Developing Useful & Engaging Content
Creating brand-new content for your website can seem like a nearly impossible task, especially when you have other things on your to-do list. But with some forethought and our helpful tips, you can develop useful, engaging content without increasing your workload.
Know Your Audience
You could have the best website on the block, but if it doesn’t serve your users’ needs, it’s not going to be worth your time or theirs.
Identifying your target audience is the first step in determining what type of information to make available. Are they a homeowner or a renter? Do they have a family, or are they single? Do they own a business or want to start one? Even if you have a diverse group of potential users, imagining a typical user will help you focus your content on what that user – and, by extension, all users – wants and needs.
Understand the Purpose of Your Website
Your users aren’t likely to be idly surfing the web when they find your website. They’re on a mission – to find information, to give feedback, or to learn about your organization. As such, there are tools and information that they want and also pages that they don't care about.
When considering what information to include, put yourself in the place of your user. Your department mission statement may be important to you and your employees, but is that what the average user is trying to find? Is there information the user would expect to be there but isn’t?
While space is not at a premium online, your user’s attention span is. Getting the most relevant information out there in a way that’s easy to find is essential. If a user has to dig through unrelated information to find what they’re looking for, they may never start searching for it at all.
Above all, remember the goal of your website. With every page and tool, decide if it will be important to your end user and let that decide what information you share and how you share it.
Writing for the Web
When writing for online communication, keep things short and simple. You can use links and subpages if you need to expand upon a subject, but try to keep your main pages to the basics. Users won’t take the time to read through long, busy paragraphs to find what they’re looking for.
In no other media is time more of a factor than online. Users expect current, up-to-date information and will lose confidence in your organization if they run into outdated information that is no longer correct. Try routinely checking older pages for information that has changed or is no longer accurate. If you know something will be incorrect past a certain date, you can even make an entry on your calendar reminding you to readdress that content.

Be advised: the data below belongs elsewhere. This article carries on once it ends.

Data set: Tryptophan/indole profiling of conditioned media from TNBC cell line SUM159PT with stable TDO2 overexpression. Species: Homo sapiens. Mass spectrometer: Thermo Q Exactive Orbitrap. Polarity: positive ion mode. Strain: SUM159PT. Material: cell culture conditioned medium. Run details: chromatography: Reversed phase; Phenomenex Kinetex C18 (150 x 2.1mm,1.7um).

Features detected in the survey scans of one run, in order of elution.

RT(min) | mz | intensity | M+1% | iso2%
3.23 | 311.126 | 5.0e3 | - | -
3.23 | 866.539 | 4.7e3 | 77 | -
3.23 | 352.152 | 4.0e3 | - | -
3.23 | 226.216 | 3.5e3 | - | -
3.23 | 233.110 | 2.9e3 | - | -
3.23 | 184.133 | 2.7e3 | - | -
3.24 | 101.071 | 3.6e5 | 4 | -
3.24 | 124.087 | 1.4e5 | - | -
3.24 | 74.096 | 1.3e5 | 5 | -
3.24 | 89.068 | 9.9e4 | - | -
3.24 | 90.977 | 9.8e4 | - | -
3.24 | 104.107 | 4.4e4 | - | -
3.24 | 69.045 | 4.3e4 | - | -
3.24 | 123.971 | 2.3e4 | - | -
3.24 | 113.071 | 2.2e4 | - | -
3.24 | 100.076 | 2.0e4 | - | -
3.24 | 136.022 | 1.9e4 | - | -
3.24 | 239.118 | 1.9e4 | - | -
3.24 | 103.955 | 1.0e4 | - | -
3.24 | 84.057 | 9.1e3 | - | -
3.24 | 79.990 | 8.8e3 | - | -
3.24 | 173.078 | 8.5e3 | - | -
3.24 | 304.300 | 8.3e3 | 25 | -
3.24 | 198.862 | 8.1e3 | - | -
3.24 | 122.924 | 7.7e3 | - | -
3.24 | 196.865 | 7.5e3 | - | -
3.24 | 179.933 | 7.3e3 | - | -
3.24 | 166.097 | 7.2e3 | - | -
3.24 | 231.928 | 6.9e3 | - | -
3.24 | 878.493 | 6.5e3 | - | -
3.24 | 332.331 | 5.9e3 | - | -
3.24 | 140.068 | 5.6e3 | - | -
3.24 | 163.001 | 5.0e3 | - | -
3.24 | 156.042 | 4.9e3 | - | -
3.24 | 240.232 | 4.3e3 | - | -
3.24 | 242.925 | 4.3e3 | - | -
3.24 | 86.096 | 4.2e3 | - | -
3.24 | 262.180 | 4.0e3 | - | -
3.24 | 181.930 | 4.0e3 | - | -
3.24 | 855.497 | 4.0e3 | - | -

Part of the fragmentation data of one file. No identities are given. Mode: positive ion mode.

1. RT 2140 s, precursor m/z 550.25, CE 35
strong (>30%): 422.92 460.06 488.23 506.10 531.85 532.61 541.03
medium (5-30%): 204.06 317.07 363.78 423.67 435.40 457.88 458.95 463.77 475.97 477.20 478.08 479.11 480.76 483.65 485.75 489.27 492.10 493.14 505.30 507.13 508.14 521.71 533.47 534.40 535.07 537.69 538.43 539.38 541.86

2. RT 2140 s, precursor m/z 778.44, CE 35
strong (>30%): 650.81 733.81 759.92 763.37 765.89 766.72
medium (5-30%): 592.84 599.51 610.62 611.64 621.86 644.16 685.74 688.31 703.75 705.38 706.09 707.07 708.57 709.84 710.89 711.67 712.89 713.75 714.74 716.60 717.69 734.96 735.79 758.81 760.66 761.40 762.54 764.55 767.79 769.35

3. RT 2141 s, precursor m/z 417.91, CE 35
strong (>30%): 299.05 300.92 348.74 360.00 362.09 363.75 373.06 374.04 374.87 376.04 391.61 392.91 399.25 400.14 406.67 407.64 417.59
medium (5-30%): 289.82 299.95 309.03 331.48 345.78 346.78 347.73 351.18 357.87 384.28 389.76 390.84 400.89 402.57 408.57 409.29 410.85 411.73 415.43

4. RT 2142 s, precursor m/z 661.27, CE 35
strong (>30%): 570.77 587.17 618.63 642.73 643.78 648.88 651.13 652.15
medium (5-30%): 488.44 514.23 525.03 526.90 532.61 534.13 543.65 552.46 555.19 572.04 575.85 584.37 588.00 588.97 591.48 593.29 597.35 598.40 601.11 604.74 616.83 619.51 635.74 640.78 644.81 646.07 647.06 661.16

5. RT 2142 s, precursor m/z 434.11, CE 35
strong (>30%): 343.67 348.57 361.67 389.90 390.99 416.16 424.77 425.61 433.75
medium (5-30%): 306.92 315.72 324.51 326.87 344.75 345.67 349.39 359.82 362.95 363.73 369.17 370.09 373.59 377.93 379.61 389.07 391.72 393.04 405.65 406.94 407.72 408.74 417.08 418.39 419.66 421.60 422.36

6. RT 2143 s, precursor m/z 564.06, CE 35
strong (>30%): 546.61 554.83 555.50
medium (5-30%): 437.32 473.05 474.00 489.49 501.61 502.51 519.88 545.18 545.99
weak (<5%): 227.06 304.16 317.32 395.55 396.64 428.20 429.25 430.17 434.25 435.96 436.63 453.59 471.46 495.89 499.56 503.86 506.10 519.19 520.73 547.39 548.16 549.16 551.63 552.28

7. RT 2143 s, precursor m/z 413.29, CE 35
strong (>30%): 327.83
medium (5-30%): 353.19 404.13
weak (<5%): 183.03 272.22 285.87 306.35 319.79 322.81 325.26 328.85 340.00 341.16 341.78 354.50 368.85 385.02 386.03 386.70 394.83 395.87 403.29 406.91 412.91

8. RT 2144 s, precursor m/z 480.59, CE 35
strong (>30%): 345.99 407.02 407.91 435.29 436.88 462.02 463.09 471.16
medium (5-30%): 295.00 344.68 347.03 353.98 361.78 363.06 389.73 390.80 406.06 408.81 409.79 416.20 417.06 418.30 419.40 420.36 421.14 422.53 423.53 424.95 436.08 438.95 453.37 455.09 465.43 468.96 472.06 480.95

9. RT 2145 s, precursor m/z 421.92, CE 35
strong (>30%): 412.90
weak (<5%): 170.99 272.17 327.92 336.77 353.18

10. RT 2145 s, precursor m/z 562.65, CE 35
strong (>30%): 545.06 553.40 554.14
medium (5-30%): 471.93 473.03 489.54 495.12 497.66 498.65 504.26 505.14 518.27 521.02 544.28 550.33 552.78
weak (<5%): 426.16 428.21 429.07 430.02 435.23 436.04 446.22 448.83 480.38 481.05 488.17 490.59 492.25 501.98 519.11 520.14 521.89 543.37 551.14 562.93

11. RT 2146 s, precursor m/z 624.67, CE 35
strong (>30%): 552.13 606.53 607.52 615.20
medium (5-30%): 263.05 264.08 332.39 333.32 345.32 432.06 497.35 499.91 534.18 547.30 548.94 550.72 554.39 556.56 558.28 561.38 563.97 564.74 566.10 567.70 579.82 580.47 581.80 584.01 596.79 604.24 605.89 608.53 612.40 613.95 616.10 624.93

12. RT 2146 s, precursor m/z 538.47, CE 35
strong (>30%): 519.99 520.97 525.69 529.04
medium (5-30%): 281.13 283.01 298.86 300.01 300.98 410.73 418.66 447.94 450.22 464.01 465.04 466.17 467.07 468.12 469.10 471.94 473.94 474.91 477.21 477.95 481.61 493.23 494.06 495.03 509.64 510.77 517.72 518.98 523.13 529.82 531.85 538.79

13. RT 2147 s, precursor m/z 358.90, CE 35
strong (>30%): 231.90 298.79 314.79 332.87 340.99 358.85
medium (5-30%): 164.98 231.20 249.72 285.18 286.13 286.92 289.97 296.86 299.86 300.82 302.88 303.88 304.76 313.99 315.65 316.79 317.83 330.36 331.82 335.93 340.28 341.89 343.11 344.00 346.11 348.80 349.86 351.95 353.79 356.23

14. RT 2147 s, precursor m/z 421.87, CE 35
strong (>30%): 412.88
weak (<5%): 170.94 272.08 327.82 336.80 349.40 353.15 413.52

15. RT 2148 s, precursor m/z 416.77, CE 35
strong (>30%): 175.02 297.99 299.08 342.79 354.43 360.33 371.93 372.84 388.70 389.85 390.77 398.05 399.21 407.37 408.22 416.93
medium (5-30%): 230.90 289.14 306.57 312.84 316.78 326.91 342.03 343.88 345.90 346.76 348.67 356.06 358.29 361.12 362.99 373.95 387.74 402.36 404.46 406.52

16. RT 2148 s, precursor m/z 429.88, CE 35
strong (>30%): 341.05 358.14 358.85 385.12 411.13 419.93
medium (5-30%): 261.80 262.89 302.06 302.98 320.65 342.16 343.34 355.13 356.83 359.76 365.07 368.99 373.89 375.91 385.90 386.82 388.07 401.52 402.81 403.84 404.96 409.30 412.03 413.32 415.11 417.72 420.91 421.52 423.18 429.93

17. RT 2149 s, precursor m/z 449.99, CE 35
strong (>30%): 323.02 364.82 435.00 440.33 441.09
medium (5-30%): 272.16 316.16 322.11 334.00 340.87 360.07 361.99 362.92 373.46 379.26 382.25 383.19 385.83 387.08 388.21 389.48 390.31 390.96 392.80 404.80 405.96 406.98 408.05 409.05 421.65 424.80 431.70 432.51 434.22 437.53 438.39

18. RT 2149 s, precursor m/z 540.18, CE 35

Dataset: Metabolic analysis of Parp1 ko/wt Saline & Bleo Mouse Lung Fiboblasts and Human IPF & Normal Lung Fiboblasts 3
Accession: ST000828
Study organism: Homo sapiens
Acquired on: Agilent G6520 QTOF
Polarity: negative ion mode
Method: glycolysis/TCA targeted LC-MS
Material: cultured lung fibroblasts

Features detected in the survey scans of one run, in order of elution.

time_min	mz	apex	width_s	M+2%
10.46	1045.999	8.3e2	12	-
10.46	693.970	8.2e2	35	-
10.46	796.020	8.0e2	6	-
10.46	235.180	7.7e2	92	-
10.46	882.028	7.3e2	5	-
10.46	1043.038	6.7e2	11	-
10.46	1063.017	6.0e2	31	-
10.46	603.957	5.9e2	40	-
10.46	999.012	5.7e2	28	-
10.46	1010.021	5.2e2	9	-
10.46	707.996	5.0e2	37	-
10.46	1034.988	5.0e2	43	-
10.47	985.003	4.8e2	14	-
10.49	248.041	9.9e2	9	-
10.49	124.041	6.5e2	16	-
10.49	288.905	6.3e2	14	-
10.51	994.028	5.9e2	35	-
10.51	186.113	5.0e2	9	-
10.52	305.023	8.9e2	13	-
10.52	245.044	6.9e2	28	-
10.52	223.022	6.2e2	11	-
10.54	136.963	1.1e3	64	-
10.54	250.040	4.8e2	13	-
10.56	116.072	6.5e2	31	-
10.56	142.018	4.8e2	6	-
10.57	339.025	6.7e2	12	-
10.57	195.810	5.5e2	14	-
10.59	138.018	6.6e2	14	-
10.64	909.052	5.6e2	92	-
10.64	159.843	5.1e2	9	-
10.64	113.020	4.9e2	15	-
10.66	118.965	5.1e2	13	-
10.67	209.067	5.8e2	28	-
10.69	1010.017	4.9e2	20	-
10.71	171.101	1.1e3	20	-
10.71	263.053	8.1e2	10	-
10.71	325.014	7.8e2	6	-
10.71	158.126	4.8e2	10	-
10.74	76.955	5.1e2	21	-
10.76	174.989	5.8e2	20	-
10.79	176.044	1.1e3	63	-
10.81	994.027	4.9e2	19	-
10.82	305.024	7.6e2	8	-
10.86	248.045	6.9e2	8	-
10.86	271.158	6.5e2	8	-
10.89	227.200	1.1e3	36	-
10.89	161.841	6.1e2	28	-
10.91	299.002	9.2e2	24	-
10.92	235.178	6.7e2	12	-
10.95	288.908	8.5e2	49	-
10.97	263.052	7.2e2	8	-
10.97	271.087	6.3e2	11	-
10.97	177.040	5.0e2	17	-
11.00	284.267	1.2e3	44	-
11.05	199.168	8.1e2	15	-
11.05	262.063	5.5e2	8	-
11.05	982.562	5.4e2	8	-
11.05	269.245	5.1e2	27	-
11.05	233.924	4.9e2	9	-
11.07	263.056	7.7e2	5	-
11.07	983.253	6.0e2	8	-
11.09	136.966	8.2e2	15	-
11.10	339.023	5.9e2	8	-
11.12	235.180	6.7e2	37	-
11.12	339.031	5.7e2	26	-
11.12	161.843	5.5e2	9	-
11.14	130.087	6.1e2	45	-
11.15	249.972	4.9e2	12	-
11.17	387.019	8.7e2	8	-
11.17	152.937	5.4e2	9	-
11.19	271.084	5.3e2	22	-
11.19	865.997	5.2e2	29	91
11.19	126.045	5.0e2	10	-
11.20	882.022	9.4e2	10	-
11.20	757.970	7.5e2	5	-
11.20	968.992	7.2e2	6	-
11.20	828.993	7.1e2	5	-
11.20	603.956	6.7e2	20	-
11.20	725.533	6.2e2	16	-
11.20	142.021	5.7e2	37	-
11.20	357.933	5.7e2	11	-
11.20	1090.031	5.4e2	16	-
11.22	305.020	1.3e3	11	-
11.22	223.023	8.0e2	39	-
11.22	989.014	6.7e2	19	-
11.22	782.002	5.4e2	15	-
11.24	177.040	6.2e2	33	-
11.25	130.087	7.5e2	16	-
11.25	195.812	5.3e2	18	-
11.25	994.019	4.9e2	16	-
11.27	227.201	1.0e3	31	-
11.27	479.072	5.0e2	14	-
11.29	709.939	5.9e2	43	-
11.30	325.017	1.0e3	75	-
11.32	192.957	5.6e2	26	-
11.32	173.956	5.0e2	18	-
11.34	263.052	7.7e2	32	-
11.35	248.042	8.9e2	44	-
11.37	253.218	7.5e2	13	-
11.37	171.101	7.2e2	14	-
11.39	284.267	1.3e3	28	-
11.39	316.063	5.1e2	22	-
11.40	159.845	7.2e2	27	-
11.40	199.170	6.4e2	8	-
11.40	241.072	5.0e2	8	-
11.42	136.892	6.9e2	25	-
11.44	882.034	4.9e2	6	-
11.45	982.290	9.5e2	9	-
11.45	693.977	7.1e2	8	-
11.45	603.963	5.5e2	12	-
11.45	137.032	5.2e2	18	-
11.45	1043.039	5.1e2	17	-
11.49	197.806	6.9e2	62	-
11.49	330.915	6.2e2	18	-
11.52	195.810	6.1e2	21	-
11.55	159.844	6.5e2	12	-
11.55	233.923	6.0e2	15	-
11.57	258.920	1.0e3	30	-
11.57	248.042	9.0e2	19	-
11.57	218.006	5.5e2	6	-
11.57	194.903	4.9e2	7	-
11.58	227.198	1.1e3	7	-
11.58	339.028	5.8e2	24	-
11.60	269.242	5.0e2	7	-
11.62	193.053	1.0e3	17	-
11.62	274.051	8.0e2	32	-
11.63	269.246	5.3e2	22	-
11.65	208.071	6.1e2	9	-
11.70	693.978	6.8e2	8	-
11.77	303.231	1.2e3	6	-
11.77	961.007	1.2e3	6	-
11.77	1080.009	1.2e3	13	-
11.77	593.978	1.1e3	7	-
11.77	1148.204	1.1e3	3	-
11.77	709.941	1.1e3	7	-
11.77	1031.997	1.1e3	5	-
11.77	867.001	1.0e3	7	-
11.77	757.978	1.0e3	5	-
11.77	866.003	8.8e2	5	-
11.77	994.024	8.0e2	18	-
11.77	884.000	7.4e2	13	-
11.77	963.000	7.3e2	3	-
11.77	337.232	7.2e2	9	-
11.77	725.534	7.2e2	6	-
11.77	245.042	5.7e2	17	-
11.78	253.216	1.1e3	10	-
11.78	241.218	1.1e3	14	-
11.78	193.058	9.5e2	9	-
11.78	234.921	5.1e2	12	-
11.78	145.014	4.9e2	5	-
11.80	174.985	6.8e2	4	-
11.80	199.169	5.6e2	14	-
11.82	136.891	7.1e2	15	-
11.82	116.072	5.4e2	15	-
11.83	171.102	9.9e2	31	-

Finally, it is vital to avoid dead-end pages. These are pages that don’t answer the client’s need and provide no way to find more information. Luckily, these can be avoided in two ways. First, read your page thoroughly – are there any questions raised that are not answered on the page? For instance, does a page about garbage and recycling not tell me how to find out when my trash will be picked up?
The second way to avoid a dead-end page is to provide contact information in the form of a phone number or email address. That way, if you have not addressed your user’s need, there is a dynamic way for the user to request more information.
Quick Tips for Highly Usable Content
Avoid Jargon – The website should only consist of plain language. For example, the Public Works Department knows exactly what services it provides to the public but the average citizen may not know to go to that section of the website for information about trash and recycling, street and sewer maintenance, or even how to report a pothole or a street light outage.
Chunk Your Content – Content should be easy to scan so people can immediately find and jump to the information they are looking for. This is done by breaking up content with subheads and bullets, bolding information, and putting information into tables to call out the most important information on the page.
Don’t Publish Blank / Under Construction Pages – Nothing frustrates a site user more than being led to a page where they think they have found information, only to find a blank / under construction page. This will most likely result in an unnecessary and upset phone call or visit to the government’s offices.
Double Check Before Publishing – Make sure to always proofread your content before publishing it. The CivicPlus content management system comes with its own spellchecker tool and is also compatible with the dynamic spellcheckers included in various web browsers. Pages can also be previewed before going live.
Information Hierarchy – The use of subheads, bulleted lists, and bolding is the easiest way to ensure vital information is not lost in the text. Remember though: Overuse of bold / all-caps text will annoy users by actually making the text harder to read.
Information Overload – There is no limit to the amount of pages you can have on the website, but that doesn’t mean every minute detail should be there. The average citizen is not looking for the smallest detail of their local government. For those citizens that are looking for all the details, an online form, phone number, or email address where they can request these materials should suffice.
Make Sure Content is Accessible – All content should follow Americans with Disabilities (ADA) guidelines. These include, providing alt tags for links and images.
Prioritize Contact Information / Closing the Loop – Each page on the website should contain some form of contact information such as a phone number or email address. Pages should also be focused around a purpose for users, not fluff.
Use Intuitive and Specific Naming Conventions – The use of well-written subheads, links, and page titles will help direct users to the information they came to the website in search of, which should cut down on unnecessary phone calls or office foot traffic.